How To Get A Songwriting Staff Writing Deal

MartyPublishingSongTown

 

Here are the best ways I know to increase your chances of getting a staff writing deal with a publisher:

Get to know music publishers organically.

If there’s a publisher you are interested in and you are able, go to writer’s nights where they are featuring their writers. Buy them a drink. Meet their writers. Mix and mingle. Go to events where publishers are speaking. Attend industry events. Publishers are much more likely to sign someone they know over a stranger. The more publishers you get to know, the better your chances are.

Write with signed writers.

We’ve had at least 3 people from SongTown get staff writing deals this past year. Writing with them or with other signed writers is always a good move. Again, it’s best not to ask them out of the blue as strangers, but to get to know them before you ask them to write.

Do your homework.

Know what a publisher does BEFORE you approach them. If they are a country publisher, playing them your Americana/Polka isn’t going to get you a deal. If they are a pop producer, they aren’t going to be interested in your country songs. The key to getting a deal is to give a publisher something VERY commercial that they don’t already have. Another homework example. You might find out in your research that a certain publisher has 3 female writers and one male. That gives you, as a male, a little edge. They may need more male songs.

Use everything you do well to your advantage.

If you build tracks and do your own demos, mention that. That saves a publisher money. Publishers like to save money. Think of every marketable angle for what you do and make all of that known. Warning – DO NOT make up any of this. There’s no quicker way NOT to get a deal. Don’t blow smoke. And don’t name drop. A publisher wants to know what YOU can do, not hear a list of all the people you work with.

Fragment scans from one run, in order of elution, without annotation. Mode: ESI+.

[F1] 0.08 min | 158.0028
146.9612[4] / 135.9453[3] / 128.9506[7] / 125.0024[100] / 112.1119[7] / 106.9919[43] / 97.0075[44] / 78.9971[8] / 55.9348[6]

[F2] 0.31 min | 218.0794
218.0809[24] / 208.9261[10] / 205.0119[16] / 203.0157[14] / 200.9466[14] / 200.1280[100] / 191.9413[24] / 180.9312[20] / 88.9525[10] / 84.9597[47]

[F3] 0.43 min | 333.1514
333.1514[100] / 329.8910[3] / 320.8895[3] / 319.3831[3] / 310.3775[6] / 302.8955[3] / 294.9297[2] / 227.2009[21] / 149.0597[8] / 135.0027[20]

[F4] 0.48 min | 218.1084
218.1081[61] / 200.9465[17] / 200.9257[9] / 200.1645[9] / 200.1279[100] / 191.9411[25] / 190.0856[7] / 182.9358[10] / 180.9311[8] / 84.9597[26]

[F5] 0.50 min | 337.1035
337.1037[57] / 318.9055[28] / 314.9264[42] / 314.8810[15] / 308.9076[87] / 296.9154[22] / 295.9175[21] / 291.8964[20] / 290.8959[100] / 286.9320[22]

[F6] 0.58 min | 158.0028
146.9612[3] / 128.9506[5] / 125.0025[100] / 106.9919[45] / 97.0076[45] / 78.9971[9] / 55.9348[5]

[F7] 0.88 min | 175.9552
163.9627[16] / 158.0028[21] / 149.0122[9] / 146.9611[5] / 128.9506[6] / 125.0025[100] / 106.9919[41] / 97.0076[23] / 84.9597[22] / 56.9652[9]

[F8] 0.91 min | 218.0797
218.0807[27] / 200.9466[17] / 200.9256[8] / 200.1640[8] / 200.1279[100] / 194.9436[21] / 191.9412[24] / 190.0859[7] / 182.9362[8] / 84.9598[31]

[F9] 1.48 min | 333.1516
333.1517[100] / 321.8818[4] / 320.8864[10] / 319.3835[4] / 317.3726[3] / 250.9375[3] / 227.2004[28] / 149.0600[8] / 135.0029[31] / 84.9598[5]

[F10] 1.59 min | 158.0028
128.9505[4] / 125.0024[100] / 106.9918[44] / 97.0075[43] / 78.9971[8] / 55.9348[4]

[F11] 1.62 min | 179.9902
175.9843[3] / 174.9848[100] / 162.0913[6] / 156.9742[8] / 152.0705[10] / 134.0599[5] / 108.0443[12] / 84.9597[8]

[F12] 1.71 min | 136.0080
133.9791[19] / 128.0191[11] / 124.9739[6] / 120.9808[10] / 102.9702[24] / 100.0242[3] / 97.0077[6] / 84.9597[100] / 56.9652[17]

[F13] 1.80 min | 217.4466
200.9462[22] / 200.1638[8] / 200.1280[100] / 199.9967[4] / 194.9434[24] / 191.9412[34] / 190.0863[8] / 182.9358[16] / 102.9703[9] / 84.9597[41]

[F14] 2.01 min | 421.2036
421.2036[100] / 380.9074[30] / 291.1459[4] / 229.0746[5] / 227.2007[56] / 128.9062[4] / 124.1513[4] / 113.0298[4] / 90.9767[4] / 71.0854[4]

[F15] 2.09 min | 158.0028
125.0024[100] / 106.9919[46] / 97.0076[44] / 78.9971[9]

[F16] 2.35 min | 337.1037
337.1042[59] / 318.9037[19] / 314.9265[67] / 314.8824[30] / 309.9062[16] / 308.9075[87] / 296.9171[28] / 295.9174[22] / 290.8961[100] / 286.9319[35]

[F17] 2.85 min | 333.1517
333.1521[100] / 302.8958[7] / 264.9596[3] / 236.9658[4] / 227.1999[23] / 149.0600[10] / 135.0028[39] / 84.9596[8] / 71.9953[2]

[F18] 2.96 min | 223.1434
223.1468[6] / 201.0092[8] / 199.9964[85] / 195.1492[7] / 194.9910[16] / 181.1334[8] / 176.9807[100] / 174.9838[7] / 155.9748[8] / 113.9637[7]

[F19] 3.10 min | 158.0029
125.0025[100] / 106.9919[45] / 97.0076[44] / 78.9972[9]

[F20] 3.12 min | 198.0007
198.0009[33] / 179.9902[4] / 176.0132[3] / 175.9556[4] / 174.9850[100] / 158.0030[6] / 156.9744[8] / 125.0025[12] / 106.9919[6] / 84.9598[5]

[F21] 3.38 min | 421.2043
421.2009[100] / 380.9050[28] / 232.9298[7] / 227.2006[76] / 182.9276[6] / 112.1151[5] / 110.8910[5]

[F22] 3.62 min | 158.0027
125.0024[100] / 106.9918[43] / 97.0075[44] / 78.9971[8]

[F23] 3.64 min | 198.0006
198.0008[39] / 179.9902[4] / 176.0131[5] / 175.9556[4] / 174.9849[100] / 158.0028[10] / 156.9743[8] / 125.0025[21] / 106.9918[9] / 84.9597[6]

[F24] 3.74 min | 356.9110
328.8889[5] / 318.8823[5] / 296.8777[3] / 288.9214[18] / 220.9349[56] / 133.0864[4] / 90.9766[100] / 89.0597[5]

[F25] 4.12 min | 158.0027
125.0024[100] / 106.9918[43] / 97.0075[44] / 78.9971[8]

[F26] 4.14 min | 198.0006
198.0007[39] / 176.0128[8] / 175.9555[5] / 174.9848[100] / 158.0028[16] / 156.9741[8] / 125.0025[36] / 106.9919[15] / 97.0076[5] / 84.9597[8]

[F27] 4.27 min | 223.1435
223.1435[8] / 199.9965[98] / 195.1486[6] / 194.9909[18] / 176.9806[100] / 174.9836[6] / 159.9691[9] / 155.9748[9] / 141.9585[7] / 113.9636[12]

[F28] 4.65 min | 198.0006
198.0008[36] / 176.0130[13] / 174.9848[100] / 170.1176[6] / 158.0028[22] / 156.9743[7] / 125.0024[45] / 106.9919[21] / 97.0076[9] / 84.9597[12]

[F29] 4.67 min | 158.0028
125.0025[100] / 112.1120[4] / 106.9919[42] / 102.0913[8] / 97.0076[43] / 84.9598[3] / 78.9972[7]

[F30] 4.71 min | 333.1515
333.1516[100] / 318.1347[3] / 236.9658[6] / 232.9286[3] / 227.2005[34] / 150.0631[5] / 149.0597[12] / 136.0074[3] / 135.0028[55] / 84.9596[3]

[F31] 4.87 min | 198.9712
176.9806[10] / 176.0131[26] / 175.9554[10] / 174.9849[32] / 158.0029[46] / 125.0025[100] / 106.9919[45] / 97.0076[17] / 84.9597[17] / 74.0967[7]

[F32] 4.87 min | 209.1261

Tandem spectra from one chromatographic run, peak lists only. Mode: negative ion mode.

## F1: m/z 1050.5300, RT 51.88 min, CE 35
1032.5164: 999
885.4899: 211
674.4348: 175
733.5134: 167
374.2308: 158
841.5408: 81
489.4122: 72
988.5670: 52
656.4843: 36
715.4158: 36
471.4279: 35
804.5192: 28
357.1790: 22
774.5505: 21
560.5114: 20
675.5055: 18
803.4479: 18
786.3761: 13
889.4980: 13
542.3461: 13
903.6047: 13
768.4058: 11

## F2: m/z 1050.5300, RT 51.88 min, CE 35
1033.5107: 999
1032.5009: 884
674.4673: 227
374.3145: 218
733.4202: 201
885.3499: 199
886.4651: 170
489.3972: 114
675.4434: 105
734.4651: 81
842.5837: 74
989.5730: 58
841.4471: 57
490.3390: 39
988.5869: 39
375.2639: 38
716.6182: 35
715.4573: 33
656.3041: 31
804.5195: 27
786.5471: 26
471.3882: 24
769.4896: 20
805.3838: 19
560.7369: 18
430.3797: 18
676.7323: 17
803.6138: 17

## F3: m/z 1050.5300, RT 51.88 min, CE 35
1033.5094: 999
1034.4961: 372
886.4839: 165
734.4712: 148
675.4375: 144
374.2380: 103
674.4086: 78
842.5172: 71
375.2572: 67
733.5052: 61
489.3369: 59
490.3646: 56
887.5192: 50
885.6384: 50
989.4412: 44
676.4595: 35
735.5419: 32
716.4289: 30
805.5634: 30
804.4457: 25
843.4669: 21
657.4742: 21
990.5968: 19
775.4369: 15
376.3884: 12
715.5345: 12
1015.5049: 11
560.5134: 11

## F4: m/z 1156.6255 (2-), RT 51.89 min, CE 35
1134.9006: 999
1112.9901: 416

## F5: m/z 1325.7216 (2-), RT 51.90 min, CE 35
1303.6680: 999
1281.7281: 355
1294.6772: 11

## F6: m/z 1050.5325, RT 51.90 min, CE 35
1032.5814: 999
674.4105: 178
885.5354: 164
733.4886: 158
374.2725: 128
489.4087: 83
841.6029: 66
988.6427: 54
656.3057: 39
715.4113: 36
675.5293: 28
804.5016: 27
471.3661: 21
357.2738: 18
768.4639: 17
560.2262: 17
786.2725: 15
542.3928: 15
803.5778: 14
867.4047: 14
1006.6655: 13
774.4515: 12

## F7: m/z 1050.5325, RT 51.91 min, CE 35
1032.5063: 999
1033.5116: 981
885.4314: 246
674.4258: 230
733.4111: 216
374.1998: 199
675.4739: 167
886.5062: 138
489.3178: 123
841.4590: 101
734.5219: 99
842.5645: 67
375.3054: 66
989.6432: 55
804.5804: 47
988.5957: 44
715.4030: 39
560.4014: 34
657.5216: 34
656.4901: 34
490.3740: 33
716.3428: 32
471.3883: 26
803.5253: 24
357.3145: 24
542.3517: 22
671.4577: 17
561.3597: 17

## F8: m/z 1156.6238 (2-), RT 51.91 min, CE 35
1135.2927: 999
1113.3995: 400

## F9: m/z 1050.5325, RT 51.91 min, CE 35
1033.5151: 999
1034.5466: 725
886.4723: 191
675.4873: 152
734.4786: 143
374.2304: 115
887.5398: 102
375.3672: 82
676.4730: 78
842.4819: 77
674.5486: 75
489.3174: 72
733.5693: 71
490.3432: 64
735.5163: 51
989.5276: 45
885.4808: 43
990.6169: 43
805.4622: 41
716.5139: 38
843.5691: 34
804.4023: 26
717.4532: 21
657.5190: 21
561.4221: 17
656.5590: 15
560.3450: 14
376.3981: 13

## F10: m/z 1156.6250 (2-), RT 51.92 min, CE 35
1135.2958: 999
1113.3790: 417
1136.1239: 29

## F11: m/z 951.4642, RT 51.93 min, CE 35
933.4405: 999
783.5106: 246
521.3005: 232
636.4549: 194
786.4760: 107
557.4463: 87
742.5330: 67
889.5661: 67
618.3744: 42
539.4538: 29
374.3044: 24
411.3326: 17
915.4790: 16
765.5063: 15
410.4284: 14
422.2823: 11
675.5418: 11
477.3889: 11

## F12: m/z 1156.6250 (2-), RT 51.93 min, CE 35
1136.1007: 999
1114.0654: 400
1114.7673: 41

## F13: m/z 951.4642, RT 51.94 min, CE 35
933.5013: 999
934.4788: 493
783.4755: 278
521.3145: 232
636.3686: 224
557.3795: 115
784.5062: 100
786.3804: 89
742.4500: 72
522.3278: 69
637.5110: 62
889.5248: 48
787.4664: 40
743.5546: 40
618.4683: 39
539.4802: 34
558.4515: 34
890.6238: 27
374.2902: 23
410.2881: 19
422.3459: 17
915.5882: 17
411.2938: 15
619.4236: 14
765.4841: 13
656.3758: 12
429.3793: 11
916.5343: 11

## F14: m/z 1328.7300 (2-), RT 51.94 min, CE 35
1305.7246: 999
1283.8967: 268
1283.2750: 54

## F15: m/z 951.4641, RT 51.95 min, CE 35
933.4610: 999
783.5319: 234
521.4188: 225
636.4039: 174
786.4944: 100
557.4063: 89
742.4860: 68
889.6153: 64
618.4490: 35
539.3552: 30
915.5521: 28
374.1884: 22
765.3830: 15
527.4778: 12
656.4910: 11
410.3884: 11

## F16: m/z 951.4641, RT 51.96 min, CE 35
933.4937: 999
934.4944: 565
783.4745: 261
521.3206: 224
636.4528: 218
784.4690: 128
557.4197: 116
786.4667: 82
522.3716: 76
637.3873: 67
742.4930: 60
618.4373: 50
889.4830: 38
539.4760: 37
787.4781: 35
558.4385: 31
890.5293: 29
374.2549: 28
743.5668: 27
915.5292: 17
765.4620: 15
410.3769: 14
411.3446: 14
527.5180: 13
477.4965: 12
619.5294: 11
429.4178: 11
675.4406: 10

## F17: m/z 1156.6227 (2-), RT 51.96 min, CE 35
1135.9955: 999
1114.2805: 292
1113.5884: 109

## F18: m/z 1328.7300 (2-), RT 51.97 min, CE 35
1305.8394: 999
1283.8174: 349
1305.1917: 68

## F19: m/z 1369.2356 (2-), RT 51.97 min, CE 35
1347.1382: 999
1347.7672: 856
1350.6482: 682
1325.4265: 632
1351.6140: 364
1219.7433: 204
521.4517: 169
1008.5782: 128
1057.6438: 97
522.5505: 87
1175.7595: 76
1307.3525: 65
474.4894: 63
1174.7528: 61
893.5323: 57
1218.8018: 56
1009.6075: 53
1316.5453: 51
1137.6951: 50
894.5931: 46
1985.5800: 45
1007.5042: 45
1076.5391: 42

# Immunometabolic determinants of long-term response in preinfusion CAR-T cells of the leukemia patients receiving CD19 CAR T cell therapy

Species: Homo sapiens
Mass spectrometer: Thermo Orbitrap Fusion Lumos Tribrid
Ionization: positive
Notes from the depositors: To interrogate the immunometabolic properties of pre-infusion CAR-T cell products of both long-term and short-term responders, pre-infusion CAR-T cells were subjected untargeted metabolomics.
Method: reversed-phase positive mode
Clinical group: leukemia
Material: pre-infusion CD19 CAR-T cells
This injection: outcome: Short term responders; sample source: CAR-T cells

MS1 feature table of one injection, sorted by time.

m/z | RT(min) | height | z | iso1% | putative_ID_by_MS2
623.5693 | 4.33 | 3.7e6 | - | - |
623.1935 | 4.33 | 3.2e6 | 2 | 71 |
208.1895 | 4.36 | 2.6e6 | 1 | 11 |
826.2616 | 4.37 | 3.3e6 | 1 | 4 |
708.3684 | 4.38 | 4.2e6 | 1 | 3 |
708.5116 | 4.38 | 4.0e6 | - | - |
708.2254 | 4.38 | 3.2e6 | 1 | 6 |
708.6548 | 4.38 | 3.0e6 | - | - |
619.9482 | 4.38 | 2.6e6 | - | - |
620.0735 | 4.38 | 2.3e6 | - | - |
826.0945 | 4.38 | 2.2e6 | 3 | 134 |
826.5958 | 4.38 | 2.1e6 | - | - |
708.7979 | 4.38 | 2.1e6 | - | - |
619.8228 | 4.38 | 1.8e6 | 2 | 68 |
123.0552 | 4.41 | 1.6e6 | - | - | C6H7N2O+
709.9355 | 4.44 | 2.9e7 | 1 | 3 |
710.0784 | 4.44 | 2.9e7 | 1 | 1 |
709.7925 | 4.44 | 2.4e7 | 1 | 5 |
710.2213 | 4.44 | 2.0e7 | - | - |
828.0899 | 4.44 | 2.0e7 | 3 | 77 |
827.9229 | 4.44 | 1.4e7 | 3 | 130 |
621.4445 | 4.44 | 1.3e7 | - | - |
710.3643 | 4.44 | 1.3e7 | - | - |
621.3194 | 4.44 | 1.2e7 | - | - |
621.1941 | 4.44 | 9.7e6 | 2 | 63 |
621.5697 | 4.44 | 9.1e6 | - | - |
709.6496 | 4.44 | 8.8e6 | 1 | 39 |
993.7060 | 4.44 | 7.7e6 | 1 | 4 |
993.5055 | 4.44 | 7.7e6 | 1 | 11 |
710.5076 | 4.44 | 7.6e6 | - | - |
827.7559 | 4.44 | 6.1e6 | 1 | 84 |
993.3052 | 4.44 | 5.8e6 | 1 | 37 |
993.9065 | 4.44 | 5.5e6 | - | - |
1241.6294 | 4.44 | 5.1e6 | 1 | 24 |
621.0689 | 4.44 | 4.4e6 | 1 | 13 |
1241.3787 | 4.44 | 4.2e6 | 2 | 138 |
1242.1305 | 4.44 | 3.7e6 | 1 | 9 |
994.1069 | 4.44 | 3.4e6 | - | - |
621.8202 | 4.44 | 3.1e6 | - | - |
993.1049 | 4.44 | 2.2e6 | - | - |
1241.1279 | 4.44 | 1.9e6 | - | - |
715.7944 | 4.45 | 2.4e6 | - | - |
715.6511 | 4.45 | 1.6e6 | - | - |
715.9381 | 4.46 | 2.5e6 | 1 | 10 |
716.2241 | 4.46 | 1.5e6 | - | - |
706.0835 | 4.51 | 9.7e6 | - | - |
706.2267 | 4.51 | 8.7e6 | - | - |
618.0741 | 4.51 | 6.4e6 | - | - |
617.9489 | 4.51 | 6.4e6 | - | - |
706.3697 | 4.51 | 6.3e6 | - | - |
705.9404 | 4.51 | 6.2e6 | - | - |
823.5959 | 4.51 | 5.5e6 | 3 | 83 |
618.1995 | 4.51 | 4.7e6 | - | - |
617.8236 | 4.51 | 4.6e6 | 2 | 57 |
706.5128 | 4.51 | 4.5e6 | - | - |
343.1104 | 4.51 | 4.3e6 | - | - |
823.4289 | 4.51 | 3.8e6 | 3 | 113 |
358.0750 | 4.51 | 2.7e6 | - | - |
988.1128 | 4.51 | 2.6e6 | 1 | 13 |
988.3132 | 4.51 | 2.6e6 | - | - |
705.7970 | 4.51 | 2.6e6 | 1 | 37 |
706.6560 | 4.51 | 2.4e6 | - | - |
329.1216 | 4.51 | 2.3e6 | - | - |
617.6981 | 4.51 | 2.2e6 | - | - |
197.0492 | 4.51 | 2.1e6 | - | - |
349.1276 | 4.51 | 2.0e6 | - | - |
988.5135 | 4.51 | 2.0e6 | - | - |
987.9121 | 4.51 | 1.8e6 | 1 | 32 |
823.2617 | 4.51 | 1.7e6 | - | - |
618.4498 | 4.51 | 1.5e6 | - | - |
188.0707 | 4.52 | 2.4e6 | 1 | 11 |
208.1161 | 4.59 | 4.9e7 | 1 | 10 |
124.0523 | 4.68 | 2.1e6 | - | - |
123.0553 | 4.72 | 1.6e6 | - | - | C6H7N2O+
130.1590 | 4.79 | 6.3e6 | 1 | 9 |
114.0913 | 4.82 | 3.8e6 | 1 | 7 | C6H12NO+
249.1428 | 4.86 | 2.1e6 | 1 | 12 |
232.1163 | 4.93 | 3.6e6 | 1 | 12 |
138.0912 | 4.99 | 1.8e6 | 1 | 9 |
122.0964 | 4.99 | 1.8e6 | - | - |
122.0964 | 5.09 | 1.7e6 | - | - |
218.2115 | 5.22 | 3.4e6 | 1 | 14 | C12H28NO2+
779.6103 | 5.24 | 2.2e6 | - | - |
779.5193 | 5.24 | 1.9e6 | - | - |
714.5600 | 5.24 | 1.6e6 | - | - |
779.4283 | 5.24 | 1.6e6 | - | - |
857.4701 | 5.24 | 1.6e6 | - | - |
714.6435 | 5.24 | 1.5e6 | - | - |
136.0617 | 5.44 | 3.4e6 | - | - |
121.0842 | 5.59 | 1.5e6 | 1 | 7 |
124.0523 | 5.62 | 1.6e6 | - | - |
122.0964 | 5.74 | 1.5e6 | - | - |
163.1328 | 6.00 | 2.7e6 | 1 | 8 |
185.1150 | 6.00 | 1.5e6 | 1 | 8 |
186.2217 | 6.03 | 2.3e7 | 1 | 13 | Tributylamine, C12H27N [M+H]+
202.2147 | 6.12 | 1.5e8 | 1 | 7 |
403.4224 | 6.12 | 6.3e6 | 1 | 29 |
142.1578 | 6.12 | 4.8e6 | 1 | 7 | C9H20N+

Write great songs.

There’s no easier way to get a deal. If you write hit songs, you’re not going to have to beg for a deal. If you aren’t getting the response you want to your music, this is ALWAYS the answer. Writing better songs will get you better opportunities and it will open better doors. I promise.

In the past four months, SongTown has seen 4 members get staff writing deals. That’s a big deal. And it goes to show that our philosophy works. Keep learning, keep working hard, and keep writing better songs. That is the ticket to long-term success in this business.

~MD

marty-doson-songtown-small2
Marty Dodson

Songwriter/Producer/Staff Writer – 21 years now

10 thoughts on “How To Get A Songwriting Staff Writing Deal

  1. This was great info. I’m def heading back to nashville, I just want to lock a deal. Thanks for this info. Moving back soon will be a breeze now because i have direction. Thanks a ton.

  2. Brother Marty, your advice as usual is golden, but I think “Write GREAT songs” should be first on the list in my humble opinion. Networking, and gettin’ to know folks in the business and knowing what they want and need certainly will help (as will understanding the business itself, and for that I recommend brother Jason Blume’s book “This Business of Songwriting”). But in my “not yet a pro” opinion, if you write awesome stories that are somewhat “artist targeted”, that’s what they want right?! You can know the president of SNG, but if the stories / songs you write are average, or are just rehashes of stories done before, well they’ve got better writers all ready on staff right? So why take a chance on you?! The song always comes first!!!!